A Picture May Be Worth a Thousand Words—But How Do You Make it Worth $1000?
By Jake Sorofman | September 04, 2013 | 2 Comments
Beyond its well-deserved place in the canon of tired clichés, that a picture is worth a thousand words is perhaps still the best explanation for why marketing’s content supply chain has become so image rich.
Who wants to parse text when an image will do? Who wants to unpack prose when a picture will tell the same story, only more efficiently? Why pore over data when it can be served up as a whimsical infographic that draws you down a strange rabbit hole of inspiration?
Of course such snackable wisdom may ignore the analysis behind the findings—and perhaps lend to a slow cognitive decline—but it feeds the sound bites we crave and, like bubblegum-flavored cough syrup, it’s often so much sweeter going down.
Let’s also not forget that many of us are visual learners. While it’s by no means a scientific fact, I would guess that this population is on the rise as we face an unending avalanche of information.
Quick show of hands: Who among us feels their attention span has improved—not degraded—over the past decade? Thought so.
As much as it pains me to admit, words have seen better days. That’s not to say that they aren’t important, but images are what really get our collective hearts racing on the social web.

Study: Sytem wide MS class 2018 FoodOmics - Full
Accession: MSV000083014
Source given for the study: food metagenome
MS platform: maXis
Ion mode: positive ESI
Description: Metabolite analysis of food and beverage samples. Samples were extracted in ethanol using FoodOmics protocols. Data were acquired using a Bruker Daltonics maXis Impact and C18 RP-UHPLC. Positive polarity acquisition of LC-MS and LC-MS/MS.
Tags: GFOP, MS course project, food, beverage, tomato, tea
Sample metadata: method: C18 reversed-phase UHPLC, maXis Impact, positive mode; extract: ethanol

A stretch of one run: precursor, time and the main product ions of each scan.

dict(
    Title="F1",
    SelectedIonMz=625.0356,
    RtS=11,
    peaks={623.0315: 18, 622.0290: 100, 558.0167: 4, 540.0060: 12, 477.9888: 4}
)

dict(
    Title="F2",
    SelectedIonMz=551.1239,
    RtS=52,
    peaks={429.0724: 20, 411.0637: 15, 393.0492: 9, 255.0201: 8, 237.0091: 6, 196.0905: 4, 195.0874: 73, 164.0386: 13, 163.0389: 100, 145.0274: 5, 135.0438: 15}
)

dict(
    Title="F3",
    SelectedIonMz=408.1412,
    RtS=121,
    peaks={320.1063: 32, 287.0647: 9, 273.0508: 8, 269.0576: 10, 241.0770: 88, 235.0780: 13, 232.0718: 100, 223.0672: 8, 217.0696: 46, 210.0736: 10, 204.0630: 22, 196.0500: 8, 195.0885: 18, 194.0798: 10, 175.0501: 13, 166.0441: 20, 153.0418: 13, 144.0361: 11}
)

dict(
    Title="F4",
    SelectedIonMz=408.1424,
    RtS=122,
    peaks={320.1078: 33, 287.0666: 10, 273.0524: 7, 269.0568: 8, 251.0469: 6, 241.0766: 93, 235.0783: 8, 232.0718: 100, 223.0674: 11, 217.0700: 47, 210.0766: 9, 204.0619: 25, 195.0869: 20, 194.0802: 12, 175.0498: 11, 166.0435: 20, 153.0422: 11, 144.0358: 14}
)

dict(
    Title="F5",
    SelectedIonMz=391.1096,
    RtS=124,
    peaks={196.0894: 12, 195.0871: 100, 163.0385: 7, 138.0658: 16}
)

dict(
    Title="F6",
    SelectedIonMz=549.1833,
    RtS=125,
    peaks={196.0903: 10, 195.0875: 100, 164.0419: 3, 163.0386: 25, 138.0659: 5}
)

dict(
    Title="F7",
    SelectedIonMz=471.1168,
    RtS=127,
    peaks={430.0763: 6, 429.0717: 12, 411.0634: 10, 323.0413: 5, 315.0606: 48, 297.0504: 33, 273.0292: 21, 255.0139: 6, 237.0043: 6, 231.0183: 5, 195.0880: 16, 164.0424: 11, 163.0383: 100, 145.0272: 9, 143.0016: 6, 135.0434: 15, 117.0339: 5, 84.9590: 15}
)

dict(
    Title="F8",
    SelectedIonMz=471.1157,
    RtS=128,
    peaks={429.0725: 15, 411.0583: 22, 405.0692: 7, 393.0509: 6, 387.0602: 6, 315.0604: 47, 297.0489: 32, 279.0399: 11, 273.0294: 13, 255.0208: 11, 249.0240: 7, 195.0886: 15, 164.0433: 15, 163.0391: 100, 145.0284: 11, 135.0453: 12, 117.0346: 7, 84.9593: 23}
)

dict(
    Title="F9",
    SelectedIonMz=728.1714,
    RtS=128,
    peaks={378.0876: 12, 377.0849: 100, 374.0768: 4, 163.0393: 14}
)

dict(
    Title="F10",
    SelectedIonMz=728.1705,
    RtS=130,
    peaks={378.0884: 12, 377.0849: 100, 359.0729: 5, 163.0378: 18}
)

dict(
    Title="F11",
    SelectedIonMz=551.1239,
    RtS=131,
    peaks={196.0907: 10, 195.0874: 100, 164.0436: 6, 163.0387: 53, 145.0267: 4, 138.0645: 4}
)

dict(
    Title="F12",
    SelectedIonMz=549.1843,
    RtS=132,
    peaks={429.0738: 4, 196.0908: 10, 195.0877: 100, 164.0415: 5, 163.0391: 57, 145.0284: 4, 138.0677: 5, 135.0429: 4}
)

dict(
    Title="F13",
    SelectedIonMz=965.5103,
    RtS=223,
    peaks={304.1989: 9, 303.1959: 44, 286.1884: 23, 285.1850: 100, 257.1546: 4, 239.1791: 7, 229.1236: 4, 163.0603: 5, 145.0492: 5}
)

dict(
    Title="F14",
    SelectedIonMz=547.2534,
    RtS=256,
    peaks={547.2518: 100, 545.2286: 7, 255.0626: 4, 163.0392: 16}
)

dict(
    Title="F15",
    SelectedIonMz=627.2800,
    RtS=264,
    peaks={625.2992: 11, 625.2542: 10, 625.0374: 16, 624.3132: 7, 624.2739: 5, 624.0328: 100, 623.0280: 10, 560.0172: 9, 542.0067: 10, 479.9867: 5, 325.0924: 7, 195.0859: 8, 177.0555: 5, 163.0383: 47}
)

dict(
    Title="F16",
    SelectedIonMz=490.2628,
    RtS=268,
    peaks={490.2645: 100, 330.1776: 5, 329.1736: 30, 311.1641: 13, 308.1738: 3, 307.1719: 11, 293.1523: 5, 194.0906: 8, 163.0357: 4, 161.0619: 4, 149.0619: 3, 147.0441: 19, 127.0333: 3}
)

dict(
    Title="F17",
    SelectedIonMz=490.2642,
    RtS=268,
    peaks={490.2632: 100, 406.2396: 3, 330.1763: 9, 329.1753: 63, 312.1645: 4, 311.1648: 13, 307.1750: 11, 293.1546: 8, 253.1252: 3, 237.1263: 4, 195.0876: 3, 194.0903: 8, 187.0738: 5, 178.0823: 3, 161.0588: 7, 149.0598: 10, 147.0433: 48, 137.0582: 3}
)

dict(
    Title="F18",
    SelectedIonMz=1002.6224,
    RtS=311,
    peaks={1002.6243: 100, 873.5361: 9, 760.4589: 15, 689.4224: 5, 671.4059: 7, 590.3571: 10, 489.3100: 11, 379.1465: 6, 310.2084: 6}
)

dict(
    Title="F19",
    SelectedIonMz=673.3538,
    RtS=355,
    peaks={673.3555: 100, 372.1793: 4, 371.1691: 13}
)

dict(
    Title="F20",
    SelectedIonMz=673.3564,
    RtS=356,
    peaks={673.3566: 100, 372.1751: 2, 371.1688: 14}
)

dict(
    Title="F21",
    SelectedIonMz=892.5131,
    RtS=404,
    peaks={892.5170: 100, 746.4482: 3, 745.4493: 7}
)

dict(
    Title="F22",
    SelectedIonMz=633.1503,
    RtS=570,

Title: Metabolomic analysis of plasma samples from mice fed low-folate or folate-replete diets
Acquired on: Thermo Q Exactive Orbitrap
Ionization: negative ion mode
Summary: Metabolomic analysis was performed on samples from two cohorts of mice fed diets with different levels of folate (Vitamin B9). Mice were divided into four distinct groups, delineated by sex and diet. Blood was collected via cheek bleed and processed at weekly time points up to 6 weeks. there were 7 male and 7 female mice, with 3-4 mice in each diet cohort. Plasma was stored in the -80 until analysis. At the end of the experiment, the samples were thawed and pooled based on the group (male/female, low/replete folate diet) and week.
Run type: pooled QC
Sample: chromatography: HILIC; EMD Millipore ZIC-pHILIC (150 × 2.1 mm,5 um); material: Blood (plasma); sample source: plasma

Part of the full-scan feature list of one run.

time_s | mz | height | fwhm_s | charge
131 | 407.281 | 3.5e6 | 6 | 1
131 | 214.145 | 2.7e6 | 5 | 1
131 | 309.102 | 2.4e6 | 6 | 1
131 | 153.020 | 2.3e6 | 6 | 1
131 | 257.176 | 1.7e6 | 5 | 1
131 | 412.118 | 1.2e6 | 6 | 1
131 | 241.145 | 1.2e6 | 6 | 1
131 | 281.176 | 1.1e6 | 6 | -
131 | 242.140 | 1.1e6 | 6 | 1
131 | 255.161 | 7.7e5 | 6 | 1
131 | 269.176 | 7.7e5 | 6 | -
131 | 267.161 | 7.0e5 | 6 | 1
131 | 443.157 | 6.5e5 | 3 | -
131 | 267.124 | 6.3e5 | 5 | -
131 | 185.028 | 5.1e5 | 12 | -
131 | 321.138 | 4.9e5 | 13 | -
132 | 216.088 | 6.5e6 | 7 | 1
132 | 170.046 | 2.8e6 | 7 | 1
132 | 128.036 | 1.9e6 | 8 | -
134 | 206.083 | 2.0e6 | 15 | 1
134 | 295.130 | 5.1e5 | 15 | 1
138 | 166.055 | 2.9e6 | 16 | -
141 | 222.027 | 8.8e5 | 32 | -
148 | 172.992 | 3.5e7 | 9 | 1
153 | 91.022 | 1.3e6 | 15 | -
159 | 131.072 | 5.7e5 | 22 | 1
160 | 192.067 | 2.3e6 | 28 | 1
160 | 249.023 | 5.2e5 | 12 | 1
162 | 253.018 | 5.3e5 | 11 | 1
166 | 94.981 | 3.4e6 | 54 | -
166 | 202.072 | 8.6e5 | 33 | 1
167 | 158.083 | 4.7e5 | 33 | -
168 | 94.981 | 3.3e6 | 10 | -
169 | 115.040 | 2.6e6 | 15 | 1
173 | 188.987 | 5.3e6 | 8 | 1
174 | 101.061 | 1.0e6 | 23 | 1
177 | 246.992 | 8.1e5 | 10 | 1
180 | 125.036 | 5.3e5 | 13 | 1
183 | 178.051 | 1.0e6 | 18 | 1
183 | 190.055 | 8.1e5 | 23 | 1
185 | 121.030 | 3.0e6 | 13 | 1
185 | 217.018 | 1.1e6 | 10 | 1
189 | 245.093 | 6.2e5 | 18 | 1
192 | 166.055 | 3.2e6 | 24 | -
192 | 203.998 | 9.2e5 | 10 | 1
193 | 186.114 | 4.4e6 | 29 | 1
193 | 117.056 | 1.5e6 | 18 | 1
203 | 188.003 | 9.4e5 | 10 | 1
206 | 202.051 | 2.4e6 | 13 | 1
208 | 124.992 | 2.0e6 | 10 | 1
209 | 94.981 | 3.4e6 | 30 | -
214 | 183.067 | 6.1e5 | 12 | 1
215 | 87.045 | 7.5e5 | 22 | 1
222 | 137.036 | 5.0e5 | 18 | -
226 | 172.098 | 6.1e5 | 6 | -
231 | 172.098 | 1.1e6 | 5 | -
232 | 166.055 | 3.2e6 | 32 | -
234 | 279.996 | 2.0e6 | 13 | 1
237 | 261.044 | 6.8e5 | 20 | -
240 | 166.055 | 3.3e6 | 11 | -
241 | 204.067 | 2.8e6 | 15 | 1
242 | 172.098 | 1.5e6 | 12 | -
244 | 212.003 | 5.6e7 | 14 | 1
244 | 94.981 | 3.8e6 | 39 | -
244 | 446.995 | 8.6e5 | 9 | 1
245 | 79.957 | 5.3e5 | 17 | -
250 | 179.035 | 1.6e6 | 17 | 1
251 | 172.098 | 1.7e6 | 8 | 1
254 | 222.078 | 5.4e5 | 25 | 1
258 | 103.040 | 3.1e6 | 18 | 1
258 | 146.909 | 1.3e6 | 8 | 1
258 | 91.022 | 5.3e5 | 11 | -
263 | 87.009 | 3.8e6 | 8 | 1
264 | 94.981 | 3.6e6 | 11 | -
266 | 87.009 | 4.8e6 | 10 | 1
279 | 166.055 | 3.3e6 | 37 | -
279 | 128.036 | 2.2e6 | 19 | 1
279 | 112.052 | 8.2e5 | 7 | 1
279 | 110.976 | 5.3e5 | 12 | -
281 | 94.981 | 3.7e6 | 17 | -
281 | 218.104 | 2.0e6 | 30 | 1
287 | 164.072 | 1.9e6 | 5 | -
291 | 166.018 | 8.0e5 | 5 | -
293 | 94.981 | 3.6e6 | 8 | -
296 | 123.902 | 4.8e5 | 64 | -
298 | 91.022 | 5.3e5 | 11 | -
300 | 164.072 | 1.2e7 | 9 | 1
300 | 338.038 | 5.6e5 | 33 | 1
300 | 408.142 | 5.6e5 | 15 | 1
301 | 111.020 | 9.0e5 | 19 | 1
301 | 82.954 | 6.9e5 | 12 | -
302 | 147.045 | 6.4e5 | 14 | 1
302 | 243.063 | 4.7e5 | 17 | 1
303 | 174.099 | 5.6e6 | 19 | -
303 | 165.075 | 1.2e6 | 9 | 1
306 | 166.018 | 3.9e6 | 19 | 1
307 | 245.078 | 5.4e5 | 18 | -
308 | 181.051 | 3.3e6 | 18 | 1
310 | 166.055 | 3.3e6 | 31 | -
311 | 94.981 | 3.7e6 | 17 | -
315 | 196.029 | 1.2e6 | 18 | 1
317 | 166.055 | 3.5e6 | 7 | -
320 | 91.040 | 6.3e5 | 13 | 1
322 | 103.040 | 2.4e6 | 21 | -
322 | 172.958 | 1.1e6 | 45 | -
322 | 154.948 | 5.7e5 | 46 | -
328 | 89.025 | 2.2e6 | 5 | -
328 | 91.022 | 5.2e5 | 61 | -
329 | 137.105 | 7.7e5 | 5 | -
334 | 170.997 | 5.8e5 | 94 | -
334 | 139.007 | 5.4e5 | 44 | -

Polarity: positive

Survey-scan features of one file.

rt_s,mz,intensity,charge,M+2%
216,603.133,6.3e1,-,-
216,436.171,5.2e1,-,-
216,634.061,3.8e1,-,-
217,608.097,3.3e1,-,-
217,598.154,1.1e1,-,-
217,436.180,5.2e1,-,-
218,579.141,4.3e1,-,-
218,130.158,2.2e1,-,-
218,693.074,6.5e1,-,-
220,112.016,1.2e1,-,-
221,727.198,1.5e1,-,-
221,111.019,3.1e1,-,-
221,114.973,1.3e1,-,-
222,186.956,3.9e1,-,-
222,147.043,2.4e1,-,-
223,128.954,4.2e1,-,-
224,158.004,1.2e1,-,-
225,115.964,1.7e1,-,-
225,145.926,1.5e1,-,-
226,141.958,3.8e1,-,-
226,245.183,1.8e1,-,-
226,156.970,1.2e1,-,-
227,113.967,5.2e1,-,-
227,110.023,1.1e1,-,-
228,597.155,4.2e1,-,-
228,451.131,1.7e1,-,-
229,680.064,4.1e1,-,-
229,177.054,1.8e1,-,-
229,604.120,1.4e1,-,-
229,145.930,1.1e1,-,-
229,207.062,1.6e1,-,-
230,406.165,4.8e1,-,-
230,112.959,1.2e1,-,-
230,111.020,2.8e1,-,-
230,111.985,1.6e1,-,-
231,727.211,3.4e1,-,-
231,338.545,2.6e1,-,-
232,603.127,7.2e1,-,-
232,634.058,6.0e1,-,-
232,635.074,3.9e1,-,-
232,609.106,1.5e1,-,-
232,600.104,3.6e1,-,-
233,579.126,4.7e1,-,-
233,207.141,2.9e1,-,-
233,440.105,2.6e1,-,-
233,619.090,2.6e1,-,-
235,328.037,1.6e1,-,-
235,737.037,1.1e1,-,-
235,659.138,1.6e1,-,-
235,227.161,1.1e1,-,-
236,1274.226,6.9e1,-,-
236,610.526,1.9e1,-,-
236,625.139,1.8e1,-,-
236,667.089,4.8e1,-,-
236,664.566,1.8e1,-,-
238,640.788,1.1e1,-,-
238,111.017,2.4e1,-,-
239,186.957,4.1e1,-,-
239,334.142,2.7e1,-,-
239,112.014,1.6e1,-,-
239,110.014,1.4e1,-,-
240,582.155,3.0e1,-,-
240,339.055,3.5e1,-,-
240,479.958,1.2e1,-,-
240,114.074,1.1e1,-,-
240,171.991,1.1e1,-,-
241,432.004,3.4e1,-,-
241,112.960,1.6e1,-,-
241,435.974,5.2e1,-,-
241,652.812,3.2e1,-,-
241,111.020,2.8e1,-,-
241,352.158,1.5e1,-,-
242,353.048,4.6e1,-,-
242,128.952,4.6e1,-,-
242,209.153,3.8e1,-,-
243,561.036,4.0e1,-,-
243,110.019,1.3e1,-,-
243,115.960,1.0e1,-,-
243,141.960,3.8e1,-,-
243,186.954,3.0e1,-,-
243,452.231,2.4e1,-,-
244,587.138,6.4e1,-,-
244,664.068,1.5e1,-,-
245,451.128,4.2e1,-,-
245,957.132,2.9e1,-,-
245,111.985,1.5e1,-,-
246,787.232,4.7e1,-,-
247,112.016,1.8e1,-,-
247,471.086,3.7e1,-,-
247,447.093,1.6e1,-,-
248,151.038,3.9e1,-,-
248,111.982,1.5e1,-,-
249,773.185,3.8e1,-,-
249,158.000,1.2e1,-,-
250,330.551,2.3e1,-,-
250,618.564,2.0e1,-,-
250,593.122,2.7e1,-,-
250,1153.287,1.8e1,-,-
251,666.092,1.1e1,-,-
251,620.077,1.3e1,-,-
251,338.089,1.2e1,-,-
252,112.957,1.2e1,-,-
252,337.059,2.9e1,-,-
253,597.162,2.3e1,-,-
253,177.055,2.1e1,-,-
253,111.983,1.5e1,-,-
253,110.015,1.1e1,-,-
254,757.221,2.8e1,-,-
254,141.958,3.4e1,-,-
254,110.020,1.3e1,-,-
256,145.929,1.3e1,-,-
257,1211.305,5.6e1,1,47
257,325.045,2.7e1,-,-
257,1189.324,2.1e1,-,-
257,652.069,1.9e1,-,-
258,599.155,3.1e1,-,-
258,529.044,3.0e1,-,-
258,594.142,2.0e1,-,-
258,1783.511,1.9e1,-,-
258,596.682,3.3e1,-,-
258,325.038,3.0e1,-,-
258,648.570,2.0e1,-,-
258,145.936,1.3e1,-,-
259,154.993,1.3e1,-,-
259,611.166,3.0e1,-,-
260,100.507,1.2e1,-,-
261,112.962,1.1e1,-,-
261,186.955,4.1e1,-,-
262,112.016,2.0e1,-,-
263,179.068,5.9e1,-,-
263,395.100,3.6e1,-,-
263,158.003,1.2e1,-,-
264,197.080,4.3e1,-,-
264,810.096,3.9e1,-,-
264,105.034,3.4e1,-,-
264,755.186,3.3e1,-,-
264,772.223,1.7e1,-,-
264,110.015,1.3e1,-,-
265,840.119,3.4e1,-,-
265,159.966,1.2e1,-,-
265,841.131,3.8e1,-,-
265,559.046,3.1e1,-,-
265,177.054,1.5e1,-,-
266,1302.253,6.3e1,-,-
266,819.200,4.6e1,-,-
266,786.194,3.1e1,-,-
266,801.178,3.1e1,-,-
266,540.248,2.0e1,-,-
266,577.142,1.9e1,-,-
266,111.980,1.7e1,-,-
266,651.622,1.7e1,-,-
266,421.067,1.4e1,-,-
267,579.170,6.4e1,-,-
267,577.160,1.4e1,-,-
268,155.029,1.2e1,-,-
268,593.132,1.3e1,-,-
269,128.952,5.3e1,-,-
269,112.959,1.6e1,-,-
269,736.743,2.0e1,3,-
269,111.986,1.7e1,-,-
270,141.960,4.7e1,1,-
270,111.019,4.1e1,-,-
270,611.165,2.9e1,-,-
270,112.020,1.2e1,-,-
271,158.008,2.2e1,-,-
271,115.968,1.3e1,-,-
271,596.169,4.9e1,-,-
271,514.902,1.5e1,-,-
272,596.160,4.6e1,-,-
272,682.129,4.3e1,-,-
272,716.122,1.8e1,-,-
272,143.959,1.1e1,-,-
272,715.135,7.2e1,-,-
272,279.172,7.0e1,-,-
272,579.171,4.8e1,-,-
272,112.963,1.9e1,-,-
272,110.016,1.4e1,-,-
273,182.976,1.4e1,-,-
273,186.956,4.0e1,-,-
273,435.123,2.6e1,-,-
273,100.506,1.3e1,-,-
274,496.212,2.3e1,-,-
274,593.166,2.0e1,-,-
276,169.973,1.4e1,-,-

Digital marketers know this, which is why brand storytelling has become such a visual medium. It’s a fact that has ignited a renaissance in the talent and tools required to render stories with visual depth and dimension. Marketplaces like Visual.ly help bring together the visually talented with the visually needy, allowing brands to turn flat text and numbers into rich visual stories that stimulate engagement. And communities like Pinterest, Houzz, Instagram and other visually rich locales enable shared moments of visual inspiration that catalyze engagement and, increasingly, commercial transactions.
For eons, marketers have known that consumers make decisions largely based on emotion, which they subsequently back up by facts. Traditionally, marketers exploited this knowledge by using visually rich ads and other tactics to drive the awareness, interest and desire necessary to inspire action. In an analog world, the challenge was timing the emotional hook in close proximity to the point of sale—or using the twin force of frequency and reach to indelibly burn desire on the brain to condition consumers for action.
The digital medium is the glue that binds these consideration stages, allowing inspiration and action to happen in close proximity—often in the same moment. Unsurprisingly, at the heart of this inspiration is often an image that causes hearts to skip a beat.
In social communities like Pinterest and Houzz, these images are the coin of the realm. They catalyze moments of shared inspiration that are amplified by brand advocacy and reinforced by friends and followers cheering you on from the sidelines: “Do it! That’s perfect! YOLO!” Conviction becomes commitment as the 16 digits of a credit card launch that inspired moment into a commercial commitment. It turns out that, on the social web, a picture is worth considerably more than 1000 words.
In fact, images are so powerful that some suggest that this form of shared social experience is leading to a type of reverse showrooming where consumers find inspiration on the web—and then beat a path to the mall.
In this sense, traditional retailers’ mortal threat could actually become their greatest opportunity.